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Hyderabad: Old-age homes reeling under financial crunch

Old-age homes reeling under financial crunch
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Old-age homes reeling under financial crunch
Highlights

  • There are around 200 homes in the city, including two run by state govt
  • Running the homes and provide care, including medical, become difficult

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Hyderabad: Several old-age homes taking care of the elderly in the city have been struggling to look after the inmates due to the financial crisis since the announcement of lockdown.

Hyderabad being one of the hardest-hit cities in India due to COVID-19, the shelter homes could not get any financial help from donors due to the stringent lockdown conditions.

There are around 200 old-age homes in Hyderabad, which have around 1,000 inmates. Of them, most are funded by charities for maintenance of homes, essentials, medicines and other things. They are solely dependent on the donations.

However, the current crisis has left almost all the charity homes without any financial means and, hence, there is a big question mark over their existence itself.

Speaking of their plight, Narasimha Rao, president of Telangana All Senior Citizens Association, said, "Many old-age homes get donations and help from private donors which they rely on direly. There are around 10 to 15 shelter homes in the city which can support themselves, but the lockdown spelt hard times even for their normal functioning."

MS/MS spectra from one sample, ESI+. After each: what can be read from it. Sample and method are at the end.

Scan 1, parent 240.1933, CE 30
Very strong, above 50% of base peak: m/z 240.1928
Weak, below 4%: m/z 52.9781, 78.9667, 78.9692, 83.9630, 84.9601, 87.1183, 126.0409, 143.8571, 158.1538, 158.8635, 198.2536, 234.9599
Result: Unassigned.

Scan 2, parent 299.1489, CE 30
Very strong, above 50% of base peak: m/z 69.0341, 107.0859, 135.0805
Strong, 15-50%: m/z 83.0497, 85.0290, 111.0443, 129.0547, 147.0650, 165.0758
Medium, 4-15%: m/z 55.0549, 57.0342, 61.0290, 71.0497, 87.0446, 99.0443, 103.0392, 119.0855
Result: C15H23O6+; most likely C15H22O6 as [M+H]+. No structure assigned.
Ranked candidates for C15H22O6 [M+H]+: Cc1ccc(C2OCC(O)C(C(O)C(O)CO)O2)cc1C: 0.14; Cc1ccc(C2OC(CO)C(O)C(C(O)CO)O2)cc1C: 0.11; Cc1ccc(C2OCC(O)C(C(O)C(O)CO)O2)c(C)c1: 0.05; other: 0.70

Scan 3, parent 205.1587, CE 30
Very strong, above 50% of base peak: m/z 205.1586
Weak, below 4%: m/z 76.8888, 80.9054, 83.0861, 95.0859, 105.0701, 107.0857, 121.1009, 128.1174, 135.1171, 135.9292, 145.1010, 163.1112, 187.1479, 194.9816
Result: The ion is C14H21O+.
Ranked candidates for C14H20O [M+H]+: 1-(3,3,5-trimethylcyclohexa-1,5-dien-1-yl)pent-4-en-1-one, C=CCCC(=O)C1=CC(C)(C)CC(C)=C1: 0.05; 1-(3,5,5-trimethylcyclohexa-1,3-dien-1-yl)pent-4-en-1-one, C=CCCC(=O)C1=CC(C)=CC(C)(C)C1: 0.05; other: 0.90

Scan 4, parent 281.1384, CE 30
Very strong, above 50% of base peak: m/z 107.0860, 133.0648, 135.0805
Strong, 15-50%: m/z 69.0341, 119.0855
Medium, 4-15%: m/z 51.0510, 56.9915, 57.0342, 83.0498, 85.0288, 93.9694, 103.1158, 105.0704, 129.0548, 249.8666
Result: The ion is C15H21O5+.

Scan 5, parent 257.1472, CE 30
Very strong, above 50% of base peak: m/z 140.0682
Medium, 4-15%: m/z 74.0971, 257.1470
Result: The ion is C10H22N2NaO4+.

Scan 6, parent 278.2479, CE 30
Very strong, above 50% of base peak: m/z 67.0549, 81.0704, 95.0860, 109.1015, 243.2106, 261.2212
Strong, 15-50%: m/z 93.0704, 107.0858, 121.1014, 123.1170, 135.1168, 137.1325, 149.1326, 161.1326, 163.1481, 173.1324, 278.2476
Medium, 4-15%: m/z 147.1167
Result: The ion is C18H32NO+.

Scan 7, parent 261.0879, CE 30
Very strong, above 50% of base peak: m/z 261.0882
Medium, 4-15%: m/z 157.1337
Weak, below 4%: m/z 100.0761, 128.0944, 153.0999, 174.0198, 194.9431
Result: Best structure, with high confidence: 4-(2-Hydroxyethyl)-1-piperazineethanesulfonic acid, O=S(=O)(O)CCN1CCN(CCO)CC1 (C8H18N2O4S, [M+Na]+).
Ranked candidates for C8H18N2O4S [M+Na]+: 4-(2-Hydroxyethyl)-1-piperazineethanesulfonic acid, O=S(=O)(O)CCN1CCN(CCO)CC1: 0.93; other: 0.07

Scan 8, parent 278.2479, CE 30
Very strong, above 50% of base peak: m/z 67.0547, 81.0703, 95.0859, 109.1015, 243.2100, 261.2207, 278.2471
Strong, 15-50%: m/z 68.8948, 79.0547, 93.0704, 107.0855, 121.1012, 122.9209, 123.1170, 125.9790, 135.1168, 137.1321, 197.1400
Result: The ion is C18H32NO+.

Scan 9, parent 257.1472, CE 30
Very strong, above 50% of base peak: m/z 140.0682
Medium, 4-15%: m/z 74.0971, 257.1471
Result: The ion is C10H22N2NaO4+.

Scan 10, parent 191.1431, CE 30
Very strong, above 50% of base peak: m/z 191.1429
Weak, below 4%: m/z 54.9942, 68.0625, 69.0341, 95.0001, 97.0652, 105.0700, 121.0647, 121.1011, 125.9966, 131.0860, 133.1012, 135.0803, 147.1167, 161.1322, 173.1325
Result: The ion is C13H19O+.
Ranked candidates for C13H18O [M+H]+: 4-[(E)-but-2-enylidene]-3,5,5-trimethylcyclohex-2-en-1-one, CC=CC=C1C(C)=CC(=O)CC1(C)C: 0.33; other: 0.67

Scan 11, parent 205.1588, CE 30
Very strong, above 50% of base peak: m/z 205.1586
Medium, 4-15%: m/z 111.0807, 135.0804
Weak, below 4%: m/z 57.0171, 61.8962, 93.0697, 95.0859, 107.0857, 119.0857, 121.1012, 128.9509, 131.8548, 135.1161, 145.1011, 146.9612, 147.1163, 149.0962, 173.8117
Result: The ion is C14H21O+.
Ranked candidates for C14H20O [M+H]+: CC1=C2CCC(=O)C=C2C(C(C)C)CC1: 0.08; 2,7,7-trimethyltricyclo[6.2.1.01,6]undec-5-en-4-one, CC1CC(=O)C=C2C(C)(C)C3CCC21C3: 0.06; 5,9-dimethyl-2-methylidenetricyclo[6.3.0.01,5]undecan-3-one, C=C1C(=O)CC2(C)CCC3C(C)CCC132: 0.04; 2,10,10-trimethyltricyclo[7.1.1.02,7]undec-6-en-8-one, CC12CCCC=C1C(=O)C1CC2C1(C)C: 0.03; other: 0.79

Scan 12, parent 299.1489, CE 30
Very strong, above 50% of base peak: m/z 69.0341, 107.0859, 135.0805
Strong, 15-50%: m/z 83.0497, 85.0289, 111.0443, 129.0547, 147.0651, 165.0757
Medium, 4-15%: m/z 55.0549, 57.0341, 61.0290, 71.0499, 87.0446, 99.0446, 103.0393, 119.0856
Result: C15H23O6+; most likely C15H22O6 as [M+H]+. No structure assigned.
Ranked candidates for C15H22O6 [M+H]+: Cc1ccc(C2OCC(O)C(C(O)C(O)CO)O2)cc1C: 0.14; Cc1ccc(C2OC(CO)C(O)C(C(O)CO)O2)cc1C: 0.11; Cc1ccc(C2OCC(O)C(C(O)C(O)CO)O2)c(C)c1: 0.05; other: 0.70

There are only two government-run old-age homes in the state, one in Hyderabad with 30 inmates and one in Karimnagar with 40 inmates.

Babita, founder of Baseera NGO, infomred, "Food is not the only essential thing. There are other things also. Add to the difficulties in procuring them, there are now very few helping staff to look after the inmates as many have returned to their hometowns."

"We conduct a monthly check-up for the elders, during lockdown but due to the virus scare, no doctor is ready to visit them. We managed the expenses to function the shelter home from our own savings and with some contributions from our friends and families," adds Babita.

Babita has around 10 to 15 elders residing in her old-age home. During lockdown many senior citizens in old-age homes started facing depression for being away from their near and dear ones, as they couldn't meet them.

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